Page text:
Egor Rogalev was born in Leningrad (Saint Petersburg) in 1980. He has earned degree at the Department of Journalism at the Saint Petersburg state university. Egor mixes landscape photography with street portraiture exploring how people in post-Soviet countries correspond with transformation of urban and social environment.
Last February, photographer Egor Rogalev realised his childhood dream of visiting Kaluga’s space museum, an impressive repository of rockets, spacesuits and satellites. Officially named the Tsiolkovsky State Museum of the History of Cosmonautics, the museum, which opened in 1967, is dedicated to the history of Soviet space exploration.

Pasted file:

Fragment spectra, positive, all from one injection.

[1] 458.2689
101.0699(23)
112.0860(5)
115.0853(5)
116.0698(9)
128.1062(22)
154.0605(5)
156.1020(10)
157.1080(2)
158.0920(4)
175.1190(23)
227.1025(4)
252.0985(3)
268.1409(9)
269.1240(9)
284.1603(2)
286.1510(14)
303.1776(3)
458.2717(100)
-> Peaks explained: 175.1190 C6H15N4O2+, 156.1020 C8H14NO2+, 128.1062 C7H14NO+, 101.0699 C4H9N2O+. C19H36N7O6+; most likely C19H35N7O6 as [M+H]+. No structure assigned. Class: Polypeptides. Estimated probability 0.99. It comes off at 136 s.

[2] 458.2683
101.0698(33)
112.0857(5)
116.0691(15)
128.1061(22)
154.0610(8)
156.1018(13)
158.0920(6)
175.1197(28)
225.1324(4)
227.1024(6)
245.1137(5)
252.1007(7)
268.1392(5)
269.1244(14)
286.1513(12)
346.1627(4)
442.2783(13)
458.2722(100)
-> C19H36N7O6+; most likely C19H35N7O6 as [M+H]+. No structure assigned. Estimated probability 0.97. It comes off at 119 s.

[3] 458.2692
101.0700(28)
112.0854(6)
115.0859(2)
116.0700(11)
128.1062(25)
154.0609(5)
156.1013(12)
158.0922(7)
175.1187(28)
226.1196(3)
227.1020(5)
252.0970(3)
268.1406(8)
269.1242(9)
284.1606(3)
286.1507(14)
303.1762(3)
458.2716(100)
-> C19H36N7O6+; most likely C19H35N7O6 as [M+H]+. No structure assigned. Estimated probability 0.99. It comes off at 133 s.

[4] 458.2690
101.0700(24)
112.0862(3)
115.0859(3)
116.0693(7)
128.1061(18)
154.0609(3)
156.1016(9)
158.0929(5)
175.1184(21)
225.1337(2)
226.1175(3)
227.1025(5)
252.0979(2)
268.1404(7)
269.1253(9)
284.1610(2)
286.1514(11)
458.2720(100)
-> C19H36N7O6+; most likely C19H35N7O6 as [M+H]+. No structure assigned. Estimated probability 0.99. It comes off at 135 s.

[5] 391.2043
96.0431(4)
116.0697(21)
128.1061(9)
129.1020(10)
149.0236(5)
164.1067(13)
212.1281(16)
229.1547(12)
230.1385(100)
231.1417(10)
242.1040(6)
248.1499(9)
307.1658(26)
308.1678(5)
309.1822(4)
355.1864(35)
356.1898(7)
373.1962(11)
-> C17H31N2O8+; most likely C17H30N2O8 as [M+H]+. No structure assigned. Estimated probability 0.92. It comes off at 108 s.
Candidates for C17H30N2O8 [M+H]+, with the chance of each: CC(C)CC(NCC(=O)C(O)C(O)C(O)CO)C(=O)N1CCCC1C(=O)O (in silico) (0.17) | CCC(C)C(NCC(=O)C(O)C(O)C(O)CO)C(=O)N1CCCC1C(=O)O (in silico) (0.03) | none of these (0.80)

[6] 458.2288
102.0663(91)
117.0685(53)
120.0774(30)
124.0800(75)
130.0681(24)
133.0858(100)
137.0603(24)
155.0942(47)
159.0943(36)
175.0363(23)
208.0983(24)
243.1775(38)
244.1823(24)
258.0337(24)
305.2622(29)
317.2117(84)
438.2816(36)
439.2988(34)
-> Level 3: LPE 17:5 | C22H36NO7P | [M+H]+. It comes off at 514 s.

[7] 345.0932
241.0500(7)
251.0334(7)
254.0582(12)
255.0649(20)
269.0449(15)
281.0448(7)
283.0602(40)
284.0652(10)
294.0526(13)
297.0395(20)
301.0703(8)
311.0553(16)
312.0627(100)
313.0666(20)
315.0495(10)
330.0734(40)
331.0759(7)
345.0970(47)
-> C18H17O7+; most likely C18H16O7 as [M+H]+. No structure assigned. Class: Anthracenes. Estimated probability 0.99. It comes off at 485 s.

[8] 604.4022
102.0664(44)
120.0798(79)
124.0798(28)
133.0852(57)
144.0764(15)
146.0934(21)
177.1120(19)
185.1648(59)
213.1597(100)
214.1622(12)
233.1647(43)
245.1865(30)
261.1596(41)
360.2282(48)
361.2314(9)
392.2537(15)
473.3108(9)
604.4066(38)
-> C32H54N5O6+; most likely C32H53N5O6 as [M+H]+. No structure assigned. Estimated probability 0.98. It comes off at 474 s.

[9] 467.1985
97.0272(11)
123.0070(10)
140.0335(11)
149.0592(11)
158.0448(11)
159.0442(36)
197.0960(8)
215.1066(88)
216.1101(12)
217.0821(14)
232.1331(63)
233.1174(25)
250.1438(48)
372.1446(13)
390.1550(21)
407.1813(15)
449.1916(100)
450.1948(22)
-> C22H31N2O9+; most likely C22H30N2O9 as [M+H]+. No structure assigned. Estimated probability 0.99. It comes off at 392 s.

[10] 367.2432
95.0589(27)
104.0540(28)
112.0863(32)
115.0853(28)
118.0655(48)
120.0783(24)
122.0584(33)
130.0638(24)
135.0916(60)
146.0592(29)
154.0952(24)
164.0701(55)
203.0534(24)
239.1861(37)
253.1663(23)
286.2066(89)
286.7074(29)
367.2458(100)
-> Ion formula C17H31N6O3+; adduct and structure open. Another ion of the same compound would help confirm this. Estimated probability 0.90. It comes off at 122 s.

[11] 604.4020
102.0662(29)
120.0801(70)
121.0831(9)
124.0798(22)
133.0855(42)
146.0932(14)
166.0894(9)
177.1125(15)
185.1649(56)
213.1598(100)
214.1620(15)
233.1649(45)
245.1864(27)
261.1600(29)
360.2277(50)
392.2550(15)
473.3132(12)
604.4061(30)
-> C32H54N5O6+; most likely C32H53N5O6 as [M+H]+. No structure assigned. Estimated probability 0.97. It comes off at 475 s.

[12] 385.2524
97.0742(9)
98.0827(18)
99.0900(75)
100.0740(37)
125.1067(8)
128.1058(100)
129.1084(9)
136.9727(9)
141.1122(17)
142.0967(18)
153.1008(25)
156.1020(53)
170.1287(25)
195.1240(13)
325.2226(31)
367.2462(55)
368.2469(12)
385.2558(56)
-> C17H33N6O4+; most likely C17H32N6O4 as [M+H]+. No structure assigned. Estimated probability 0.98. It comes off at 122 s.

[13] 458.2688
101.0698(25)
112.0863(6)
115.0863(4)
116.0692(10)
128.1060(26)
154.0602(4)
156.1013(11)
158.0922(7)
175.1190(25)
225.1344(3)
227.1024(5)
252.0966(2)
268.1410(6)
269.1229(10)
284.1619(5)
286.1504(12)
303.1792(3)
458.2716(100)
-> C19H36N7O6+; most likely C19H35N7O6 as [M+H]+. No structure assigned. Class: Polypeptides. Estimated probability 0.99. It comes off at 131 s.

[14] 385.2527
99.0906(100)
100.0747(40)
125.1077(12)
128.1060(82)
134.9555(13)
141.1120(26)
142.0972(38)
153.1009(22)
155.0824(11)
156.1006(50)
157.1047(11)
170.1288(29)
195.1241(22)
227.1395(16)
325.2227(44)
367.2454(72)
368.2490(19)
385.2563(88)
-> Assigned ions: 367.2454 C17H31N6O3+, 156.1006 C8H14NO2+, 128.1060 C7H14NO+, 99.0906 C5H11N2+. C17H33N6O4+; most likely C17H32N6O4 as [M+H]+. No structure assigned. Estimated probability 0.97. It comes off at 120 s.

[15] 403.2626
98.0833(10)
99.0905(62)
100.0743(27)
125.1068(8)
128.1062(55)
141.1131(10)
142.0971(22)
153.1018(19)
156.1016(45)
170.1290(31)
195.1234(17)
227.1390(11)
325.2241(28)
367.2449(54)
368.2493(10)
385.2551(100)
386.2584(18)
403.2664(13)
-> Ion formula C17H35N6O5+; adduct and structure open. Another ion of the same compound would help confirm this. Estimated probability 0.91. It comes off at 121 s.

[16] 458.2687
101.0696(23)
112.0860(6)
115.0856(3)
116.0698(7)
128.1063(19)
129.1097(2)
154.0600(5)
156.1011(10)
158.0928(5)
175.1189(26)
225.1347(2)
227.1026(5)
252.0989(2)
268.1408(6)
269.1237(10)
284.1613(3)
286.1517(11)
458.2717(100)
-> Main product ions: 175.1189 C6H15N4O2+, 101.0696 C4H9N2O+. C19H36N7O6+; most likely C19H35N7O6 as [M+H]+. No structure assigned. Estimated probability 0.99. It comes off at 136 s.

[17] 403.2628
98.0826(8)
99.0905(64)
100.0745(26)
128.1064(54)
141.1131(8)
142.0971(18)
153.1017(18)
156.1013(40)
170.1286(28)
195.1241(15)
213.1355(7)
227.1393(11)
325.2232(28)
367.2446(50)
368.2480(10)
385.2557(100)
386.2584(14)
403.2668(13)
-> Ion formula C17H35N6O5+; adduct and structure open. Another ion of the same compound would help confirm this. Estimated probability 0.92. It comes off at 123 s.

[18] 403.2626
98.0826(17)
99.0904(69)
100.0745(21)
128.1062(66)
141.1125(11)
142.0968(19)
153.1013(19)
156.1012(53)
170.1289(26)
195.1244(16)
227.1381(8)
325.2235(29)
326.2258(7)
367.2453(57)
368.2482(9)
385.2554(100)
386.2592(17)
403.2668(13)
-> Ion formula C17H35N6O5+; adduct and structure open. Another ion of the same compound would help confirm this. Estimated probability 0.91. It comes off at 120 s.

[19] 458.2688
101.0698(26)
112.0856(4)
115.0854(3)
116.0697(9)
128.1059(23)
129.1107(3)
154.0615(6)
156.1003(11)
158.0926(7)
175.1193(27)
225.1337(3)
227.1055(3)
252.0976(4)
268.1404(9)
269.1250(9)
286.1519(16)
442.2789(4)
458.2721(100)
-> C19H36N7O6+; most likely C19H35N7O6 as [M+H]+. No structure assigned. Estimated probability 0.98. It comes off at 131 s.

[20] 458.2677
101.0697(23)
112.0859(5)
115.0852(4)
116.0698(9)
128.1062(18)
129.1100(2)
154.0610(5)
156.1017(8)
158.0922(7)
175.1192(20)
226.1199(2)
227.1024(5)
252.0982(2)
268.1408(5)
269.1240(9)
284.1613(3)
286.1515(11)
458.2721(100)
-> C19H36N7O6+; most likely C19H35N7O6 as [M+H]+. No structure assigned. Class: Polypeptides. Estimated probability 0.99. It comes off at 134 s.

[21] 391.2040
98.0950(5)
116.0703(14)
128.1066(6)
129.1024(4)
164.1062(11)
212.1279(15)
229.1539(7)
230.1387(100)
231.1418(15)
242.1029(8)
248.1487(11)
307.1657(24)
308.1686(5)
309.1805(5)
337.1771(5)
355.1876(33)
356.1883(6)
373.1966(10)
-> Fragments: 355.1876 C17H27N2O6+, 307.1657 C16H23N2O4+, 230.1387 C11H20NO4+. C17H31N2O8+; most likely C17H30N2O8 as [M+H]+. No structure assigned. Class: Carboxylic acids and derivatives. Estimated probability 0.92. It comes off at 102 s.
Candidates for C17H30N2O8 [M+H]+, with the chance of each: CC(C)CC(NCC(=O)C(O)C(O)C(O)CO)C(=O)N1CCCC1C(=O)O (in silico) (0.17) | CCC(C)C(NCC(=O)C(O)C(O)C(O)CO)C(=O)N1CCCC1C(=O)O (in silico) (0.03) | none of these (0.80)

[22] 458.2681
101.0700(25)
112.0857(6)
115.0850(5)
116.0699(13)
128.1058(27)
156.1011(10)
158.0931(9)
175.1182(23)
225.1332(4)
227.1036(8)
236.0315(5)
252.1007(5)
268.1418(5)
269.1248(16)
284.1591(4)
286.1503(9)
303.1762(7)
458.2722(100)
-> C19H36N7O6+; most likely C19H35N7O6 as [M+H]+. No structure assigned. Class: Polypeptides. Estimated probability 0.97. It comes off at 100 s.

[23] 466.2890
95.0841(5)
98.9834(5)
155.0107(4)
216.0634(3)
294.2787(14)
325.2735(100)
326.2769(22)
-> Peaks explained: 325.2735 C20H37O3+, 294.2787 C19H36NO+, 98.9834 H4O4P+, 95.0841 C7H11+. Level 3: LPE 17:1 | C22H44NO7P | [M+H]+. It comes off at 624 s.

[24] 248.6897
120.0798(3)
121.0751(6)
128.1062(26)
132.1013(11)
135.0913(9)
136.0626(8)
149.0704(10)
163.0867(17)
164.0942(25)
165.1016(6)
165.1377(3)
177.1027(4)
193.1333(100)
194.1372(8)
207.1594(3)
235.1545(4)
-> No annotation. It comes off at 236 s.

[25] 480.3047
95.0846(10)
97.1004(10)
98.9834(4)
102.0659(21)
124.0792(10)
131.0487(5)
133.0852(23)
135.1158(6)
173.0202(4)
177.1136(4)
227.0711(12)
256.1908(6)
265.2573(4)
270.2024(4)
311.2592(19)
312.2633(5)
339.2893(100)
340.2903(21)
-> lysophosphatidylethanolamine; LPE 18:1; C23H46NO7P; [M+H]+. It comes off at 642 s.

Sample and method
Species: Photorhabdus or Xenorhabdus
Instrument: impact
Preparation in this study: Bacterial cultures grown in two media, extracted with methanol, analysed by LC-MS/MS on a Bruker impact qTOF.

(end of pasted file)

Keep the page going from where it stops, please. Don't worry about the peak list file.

Like so many other children growing up in Russia, Rogalev was drawn to the romanticism of Soviet space travel, an interest he nurtured through sci-fi films and books. According to Rogalev, the exhibition is divided into three parts: the first is dedicated to Konstantin Tsiolkovsky, a rocket scientist from Kaluga; the second displays replicas of the most famous Soviet spacecrafts; and the third is a rocket park outside of the museum.
“The museum and rocket park looked so melancholy in the snow,” he said. “But the exhibition, especially the Hall of Space Technology, was very impressive.